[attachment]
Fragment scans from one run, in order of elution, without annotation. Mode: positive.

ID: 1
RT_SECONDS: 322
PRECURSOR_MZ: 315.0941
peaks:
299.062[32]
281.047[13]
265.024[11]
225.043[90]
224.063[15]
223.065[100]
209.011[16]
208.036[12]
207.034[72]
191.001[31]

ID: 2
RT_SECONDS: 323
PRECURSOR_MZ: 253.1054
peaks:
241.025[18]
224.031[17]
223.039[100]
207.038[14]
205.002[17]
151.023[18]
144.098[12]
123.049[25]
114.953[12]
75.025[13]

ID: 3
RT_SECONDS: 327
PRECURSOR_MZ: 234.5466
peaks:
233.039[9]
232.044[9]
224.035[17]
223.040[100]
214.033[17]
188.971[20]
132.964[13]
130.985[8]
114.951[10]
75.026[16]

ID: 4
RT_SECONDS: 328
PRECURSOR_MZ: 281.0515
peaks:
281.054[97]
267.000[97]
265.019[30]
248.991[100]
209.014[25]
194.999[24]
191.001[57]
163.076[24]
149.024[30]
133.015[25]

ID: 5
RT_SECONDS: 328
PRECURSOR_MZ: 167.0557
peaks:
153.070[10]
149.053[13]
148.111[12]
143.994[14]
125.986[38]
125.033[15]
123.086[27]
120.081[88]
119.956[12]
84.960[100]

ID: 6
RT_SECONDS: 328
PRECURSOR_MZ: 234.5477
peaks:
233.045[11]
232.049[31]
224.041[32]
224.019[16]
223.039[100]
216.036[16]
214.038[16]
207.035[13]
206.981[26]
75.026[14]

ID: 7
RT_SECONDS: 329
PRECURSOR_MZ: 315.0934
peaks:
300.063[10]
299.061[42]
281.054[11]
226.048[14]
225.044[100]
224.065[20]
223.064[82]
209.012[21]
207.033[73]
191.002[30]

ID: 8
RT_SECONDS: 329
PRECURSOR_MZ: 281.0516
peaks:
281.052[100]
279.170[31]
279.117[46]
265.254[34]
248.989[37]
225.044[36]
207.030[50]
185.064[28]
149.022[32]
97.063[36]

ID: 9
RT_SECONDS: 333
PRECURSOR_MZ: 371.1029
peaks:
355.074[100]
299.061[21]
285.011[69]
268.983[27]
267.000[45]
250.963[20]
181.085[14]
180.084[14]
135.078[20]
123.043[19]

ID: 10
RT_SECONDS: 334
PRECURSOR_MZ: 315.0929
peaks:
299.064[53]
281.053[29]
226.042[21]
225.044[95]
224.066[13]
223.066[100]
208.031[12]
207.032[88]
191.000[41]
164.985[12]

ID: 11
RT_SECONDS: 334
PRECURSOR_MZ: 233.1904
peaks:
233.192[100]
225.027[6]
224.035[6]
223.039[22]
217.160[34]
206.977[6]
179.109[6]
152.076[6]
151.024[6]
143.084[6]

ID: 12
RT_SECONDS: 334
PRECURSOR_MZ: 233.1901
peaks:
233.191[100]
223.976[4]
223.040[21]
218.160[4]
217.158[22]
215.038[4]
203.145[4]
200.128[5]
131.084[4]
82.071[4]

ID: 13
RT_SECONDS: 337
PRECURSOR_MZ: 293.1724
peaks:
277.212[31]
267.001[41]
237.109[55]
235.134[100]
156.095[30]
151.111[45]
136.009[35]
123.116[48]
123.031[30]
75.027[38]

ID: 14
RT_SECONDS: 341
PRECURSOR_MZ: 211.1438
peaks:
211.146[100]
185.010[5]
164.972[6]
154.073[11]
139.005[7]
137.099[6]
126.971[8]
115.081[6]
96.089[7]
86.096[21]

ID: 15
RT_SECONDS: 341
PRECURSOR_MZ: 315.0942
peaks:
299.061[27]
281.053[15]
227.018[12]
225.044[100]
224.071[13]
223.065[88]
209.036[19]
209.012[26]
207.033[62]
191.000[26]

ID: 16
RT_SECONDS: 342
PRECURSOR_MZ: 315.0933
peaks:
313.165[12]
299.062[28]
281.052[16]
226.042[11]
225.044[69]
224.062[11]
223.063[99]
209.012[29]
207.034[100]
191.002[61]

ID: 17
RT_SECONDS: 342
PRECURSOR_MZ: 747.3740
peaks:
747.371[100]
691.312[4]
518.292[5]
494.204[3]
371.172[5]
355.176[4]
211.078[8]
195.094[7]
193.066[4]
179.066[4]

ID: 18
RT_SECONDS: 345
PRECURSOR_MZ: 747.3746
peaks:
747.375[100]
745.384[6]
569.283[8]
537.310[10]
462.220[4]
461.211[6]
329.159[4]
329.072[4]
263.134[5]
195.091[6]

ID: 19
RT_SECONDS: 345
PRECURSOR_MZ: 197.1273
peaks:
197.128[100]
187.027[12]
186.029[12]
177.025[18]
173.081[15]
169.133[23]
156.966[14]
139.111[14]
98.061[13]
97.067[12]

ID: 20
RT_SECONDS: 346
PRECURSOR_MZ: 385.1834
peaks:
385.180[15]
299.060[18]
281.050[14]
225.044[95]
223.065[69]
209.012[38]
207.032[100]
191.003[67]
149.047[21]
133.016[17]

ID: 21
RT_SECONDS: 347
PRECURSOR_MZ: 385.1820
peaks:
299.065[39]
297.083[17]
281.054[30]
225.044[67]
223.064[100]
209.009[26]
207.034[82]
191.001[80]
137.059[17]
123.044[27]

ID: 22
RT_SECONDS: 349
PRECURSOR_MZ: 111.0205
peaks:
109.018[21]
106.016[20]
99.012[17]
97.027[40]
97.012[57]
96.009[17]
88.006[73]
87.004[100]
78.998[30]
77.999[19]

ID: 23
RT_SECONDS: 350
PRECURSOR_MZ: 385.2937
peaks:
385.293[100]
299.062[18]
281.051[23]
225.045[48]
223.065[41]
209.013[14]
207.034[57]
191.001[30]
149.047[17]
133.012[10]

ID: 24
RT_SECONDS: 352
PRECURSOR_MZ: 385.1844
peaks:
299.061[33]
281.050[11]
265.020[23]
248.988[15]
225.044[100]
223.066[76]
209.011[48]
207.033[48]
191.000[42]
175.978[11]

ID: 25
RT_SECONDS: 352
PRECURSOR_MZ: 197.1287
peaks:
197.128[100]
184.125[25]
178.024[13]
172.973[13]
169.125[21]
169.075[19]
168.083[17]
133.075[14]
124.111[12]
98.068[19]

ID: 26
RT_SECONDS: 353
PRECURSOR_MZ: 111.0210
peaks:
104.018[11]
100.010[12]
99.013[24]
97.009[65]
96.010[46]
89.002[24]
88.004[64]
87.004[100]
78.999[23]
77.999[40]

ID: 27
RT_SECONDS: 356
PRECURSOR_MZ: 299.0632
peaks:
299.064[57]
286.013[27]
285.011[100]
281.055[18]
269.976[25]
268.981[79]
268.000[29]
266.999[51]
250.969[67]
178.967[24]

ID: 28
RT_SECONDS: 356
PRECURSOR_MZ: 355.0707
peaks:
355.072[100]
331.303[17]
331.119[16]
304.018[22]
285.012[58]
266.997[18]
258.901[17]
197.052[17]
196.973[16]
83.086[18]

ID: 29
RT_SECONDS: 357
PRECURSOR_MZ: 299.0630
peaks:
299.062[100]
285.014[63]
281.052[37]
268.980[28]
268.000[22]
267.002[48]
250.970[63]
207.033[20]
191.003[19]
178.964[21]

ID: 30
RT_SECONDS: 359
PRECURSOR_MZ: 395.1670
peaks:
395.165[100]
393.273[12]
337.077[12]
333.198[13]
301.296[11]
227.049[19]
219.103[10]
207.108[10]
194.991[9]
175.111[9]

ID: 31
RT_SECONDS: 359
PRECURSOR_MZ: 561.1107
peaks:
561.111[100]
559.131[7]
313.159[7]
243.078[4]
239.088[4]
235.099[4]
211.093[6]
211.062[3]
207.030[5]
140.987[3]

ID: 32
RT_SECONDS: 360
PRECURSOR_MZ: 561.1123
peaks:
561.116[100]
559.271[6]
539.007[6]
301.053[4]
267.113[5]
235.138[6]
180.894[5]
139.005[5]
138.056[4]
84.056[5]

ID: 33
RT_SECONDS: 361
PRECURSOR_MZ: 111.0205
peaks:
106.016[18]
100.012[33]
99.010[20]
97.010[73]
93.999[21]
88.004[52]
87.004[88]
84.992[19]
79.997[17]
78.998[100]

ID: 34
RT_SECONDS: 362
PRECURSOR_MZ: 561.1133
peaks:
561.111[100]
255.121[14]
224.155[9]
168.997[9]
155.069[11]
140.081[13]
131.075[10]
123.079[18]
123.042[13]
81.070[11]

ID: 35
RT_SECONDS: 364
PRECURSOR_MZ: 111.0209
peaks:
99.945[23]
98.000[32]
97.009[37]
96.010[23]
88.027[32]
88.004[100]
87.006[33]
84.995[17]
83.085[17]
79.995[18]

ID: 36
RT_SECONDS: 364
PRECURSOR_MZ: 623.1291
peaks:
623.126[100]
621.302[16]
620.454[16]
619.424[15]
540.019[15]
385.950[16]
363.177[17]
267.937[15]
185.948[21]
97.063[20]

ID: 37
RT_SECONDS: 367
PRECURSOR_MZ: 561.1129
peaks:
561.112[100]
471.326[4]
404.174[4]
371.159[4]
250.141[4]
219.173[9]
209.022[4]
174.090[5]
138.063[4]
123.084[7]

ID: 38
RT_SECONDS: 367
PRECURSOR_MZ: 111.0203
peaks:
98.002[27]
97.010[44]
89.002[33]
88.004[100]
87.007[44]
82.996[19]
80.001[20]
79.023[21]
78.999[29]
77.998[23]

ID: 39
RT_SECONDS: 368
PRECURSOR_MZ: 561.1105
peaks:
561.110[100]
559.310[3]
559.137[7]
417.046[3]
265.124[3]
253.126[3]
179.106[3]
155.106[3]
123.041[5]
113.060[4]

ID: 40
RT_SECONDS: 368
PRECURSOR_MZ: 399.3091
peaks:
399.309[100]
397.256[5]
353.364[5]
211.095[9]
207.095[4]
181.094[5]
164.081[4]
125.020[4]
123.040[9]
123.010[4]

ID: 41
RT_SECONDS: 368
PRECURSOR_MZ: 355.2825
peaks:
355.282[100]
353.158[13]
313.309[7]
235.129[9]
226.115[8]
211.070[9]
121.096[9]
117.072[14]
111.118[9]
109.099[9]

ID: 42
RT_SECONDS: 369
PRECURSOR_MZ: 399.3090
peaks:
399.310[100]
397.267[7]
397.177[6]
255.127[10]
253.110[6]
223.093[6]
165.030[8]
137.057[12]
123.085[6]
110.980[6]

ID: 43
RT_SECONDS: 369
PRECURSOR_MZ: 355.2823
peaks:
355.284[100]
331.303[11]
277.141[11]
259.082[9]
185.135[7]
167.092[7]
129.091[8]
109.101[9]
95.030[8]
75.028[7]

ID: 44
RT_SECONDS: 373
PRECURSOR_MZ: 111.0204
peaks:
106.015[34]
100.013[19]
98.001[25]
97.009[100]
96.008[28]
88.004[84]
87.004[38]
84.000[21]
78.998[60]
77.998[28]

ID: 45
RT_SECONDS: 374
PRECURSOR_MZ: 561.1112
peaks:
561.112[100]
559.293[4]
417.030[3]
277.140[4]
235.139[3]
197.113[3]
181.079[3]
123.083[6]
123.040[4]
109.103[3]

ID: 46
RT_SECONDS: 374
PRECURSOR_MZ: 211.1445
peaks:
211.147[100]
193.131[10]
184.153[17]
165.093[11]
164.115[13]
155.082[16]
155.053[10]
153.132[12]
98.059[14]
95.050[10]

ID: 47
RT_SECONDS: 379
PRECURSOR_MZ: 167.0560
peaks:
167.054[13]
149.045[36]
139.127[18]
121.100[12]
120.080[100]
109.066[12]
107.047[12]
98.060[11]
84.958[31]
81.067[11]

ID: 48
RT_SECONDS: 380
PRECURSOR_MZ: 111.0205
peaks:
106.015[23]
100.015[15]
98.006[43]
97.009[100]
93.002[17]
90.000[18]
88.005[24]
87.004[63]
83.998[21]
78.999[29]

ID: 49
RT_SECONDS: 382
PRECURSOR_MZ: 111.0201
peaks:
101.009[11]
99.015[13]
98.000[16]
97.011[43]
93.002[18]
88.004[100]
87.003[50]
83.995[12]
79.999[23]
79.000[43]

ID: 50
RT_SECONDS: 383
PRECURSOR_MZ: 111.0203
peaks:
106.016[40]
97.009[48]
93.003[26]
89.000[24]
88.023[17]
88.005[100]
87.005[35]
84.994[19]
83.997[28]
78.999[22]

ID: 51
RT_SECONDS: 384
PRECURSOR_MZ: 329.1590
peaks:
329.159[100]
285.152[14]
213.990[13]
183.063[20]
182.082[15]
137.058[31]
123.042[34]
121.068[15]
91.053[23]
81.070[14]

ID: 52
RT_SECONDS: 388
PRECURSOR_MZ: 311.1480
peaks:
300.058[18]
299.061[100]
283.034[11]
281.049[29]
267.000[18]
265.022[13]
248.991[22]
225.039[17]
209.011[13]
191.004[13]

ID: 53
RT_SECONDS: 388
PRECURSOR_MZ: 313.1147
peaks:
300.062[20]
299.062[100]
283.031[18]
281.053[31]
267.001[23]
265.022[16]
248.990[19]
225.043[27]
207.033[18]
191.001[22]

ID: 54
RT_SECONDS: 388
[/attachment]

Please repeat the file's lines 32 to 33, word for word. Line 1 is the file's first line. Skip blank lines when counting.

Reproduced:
PRECURSOR_MZ: 234.5466
peaks: